The study deals with the genotoxicity of soil samples collected from locations near a thermal power plant in the eastern parts of India. The metal content in the soil samples collected near the thermal power plant, fly ash pond and ash dumping sites were higher than the control sample. Physicochemical parameters such as pH, bulk density, water holding capacity and soil texture did not show much difference between the reference soil and the contaminated soils. Comet assay was carried in pot experiments utilizing Allium bulbs. The results of DNA damage as a reference to the genotoxicity of the soil were positive and could be correlated to the presence of the toxic metal content. The damage was high in the sites located near the ash pond and the ash dumping sites. The root growth was also inhibited in the fly ash contaminated soils. The bioassay data in combination with the physico-chemical analyses will be useful in the management and disposal practices of fly ash and can be undertaken to minimize the adverse impact on agricultural land. © Archana Sharma Foundation of Calcutta 2012.

Bhattacharyya S.,Institute of Environmental Studies and Wetland Management | Pethick J.,The World Bank | Sarma K.S.,Institute of Environmental Studies and Wetland Management
Water Policy | Year: 2013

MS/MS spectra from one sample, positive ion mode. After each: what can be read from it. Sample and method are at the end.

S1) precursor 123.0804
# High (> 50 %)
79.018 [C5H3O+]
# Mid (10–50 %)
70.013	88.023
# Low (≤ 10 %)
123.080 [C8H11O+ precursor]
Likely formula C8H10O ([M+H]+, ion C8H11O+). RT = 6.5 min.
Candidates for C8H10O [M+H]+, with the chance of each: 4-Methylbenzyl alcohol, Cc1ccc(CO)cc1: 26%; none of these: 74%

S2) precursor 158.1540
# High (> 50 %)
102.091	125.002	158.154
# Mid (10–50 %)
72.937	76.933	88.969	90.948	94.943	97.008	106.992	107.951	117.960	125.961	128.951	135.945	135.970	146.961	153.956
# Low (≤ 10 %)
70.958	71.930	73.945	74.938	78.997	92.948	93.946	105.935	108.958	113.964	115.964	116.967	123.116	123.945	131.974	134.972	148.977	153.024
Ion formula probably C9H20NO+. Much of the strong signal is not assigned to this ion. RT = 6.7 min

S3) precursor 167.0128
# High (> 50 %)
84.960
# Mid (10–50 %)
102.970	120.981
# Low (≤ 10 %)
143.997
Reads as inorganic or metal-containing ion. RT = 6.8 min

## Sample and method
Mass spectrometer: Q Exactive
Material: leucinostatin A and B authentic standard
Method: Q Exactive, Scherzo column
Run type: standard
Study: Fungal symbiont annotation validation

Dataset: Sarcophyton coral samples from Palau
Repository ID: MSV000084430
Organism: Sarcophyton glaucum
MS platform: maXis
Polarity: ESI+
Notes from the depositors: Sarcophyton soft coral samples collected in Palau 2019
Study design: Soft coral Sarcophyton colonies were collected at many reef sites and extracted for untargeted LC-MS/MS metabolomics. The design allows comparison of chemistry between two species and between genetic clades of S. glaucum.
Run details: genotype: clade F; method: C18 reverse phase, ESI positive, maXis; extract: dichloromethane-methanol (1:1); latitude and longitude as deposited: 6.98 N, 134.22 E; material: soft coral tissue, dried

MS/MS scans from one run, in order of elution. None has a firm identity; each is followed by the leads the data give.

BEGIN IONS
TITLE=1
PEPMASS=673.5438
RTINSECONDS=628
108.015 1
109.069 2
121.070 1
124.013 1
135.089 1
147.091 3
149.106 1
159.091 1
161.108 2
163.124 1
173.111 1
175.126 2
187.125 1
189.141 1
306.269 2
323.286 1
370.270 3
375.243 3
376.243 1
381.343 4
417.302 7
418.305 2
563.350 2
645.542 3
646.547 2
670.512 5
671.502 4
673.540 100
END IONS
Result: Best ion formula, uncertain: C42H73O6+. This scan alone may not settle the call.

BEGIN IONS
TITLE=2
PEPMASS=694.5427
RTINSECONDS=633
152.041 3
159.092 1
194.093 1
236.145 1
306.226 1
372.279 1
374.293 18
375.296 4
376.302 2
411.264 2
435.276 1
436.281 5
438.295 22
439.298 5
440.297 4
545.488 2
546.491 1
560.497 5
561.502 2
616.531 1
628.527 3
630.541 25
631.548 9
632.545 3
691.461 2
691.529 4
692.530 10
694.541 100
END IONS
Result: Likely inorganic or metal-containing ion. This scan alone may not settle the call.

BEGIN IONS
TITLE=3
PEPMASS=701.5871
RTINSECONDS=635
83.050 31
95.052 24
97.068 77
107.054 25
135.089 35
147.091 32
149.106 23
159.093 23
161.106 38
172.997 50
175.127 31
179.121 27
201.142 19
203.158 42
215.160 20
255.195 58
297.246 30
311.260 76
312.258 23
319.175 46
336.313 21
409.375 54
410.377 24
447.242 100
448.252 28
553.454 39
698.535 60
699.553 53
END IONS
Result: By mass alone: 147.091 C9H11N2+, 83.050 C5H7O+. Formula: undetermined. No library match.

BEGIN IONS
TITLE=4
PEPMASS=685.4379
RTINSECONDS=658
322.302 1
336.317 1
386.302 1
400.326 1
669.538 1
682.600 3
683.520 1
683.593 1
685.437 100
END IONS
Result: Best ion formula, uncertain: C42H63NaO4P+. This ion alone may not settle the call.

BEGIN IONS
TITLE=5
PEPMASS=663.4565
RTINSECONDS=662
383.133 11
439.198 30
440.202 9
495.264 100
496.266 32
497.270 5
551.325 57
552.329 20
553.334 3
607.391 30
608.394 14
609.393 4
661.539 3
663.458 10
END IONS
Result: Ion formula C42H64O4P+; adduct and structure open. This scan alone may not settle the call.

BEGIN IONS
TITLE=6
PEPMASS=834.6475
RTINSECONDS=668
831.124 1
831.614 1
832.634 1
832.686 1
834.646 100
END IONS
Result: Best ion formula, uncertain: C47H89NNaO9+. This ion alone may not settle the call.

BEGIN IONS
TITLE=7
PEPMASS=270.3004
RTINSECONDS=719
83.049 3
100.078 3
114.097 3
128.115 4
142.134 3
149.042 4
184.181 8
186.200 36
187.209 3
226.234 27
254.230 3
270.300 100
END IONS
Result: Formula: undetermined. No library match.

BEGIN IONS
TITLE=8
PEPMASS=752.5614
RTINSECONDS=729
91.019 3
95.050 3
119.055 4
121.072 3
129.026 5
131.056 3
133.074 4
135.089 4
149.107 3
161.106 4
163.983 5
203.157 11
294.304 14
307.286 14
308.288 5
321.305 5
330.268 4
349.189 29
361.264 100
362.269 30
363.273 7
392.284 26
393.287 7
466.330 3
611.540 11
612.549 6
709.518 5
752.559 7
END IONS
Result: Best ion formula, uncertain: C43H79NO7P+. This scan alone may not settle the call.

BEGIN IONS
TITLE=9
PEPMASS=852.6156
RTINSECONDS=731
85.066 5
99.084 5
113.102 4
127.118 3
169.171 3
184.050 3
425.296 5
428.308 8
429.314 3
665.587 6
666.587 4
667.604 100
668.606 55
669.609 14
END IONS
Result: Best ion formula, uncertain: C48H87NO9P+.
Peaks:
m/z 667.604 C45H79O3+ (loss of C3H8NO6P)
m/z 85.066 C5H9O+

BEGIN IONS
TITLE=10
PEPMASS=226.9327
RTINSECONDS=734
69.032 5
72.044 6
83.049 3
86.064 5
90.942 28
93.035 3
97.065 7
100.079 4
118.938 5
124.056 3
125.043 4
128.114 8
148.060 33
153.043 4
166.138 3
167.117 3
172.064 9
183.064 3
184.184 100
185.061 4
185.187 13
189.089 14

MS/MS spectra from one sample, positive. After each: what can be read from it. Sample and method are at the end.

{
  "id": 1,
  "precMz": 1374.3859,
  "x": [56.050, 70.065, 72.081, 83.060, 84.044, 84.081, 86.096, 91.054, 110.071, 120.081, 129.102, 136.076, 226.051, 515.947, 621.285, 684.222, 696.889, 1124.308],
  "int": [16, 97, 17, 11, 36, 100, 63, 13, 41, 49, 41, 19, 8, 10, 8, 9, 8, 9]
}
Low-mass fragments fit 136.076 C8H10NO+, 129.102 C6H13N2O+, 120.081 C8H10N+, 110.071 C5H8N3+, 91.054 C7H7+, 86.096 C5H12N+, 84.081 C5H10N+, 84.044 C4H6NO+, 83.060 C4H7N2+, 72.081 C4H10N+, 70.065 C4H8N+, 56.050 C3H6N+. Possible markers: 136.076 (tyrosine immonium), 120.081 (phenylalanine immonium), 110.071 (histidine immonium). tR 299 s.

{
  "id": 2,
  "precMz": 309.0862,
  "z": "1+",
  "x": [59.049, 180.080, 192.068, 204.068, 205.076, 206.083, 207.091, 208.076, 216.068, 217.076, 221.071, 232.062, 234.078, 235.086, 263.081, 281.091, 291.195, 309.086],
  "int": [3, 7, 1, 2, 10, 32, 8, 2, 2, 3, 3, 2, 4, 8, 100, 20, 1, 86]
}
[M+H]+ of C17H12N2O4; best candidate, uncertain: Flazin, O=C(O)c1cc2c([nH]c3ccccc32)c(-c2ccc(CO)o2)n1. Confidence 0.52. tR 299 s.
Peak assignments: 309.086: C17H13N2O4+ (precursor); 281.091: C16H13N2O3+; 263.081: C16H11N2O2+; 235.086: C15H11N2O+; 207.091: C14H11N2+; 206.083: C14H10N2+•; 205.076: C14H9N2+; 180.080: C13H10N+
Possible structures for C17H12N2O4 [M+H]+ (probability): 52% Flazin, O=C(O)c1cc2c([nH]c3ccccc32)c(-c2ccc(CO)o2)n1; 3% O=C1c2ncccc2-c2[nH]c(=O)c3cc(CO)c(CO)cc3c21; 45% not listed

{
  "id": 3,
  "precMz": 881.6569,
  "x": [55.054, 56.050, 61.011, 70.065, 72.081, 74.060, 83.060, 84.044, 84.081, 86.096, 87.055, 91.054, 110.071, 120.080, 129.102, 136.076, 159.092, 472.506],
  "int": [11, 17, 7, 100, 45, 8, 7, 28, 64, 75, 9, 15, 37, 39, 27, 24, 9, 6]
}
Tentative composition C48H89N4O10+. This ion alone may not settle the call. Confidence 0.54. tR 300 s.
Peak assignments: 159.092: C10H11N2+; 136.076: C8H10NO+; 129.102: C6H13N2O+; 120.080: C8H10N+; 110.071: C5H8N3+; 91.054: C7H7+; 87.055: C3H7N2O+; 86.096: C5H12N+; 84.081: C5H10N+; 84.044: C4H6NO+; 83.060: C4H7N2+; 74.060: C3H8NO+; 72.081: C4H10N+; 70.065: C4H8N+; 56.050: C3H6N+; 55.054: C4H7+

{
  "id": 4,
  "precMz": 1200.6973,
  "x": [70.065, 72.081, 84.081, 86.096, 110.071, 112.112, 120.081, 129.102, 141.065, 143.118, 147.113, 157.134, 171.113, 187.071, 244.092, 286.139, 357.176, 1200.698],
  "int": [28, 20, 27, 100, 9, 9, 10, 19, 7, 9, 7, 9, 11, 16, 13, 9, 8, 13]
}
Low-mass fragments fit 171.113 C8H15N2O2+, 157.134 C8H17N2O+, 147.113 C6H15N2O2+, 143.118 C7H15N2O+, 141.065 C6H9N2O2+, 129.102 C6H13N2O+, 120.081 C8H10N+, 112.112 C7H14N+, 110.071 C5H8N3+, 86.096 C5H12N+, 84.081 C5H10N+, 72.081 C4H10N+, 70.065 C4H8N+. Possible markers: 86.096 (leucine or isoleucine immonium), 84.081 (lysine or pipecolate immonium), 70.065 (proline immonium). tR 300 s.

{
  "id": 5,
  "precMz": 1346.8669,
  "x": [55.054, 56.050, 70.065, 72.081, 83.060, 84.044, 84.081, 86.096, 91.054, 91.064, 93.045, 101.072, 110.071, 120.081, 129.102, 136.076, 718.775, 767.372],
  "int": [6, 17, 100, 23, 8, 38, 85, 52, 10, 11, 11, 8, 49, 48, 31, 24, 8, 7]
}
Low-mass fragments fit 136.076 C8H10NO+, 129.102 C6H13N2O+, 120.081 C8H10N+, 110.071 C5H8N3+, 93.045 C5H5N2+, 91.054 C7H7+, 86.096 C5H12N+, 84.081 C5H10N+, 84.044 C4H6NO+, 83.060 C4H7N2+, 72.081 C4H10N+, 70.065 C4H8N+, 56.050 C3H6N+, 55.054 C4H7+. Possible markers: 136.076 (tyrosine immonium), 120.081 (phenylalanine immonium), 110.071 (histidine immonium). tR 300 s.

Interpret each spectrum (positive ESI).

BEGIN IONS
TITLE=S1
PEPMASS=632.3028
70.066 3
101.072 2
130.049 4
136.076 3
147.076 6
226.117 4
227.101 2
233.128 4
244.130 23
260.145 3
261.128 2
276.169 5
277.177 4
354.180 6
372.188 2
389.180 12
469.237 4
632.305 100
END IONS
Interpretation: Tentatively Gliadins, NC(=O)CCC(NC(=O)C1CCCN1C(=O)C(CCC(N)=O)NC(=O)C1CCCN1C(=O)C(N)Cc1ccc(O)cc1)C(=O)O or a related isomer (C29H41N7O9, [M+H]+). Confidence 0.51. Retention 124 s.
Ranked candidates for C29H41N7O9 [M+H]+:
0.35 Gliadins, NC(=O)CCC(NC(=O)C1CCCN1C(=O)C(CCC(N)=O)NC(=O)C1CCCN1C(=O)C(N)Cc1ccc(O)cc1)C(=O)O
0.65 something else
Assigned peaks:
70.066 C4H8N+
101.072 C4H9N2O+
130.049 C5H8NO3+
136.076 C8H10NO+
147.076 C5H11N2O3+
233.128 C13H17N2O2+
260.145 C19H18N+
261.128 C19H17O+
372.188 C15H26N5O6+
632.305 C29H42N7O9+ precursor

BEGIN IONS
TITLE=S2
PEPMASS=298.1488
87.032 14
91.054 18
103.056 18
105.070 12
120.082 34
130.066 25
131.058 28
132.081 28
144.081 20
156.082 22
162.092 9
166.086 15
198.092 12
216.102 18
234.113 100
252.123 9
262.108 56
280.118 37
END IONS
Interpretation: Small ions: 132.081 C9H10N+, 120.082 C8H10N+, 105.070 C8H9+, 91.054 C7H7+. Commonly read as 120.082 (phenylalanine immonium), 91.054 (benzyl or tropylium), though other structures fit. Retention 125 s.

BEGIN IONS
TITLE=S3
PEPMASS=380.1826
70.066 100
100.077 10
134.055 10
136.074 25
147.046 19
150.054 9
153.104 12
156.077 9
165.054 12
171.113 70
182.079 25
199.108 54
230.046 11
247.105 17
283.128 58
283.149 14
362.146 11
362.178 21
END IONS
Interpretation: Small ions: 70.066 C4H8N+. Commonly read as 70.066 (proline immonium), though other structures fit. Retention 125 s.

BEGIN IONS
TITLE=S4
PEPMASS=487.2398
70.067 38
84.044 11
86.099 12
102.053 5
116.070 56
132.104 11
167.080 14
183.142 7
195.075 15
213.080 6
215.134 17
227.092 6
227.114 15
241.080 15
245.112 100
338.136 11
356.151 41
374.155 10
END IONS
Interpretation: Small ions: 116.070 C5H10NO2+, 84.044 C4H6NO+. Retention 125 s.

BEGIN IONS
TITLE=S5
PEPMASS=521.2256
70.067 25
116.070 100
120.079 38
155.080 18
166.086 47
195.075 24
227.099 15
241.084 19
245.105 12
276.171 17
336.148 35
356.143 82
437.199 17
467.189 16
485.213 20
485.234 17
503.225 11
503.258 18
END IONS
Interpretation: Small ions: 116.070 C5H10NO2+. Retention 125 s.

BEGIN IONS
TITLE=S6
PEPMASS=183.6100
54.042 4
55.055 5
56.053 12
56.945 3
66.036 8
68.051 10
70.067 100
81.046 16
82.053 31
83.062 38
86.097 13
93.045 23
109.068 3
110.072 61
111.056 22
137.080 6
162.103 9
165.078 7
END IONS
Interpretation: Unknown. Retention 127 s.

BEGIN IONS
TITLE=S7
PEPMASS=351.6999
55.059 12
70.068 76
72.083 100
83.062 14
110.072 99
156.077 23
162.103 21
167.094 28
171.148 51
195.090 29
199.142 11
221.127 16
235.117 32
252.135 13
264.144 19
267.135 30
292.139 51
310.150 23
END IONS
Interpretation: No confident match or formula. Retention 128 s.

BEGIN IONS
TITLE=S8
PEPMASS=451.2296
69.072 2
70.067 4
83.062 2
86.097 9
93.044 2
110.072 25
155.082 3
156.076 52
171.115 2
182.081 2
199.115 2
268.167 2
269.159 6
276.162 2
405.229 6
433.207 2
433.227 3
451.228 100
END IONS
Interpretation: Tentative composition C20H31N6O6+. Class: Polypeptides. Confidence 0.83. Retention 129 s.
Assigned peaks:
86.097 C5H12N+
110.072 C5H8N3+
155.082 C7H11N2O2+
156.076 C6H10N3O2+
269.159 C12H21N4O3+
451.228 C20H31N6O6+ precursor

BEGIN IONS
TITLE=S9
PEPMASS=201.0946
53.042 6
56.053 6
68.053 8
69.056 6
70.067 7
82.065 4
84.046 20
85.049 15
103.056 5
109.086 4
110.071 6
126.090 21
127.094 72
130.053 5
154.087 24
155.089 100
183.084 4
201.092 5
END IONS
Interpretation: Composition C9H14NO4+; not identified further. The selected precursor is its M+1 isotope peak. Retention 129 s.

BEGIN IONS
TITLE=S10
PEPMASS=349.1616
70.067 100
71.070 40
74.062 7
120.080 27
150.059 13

Tidal estuaries constrained by embankments in the Sundarbans have failed to respond to a >1 m sea level rise over the past 100 years since their construction. This paper shows that this has led to a disequilibrium morphology leading to channel erosion that has undermined embankments, causing mass failure, breaching and subsequent flooding during surge events. Predicted future sea level rise will exacerbate this trend and managed realignment of embankments will be needed to accommodate it. Management practices have, however, modified this underlying process of erosion. The increasing practice of severing tributary channels from the main channel using flap sluices to create freshwater storage ponds has, in many cases, reduced tidal flow in the main channels so that they are not only accreting rather than eroding, but capable of accommodating future sea level rise without erosion. In contrast, the rapid spread of salt water aquaculture in the Sundarbans, flooding previous paddy land, has led to an increase in tidal discharge and accelerated erosion of the embankments in estuary channels conveying water to the ponds. This paper concludes that existing management practices may have a more significant impact on flooding in the Sundarban than the predicted sea level rise due to global warming. © IWA Publishing 2013.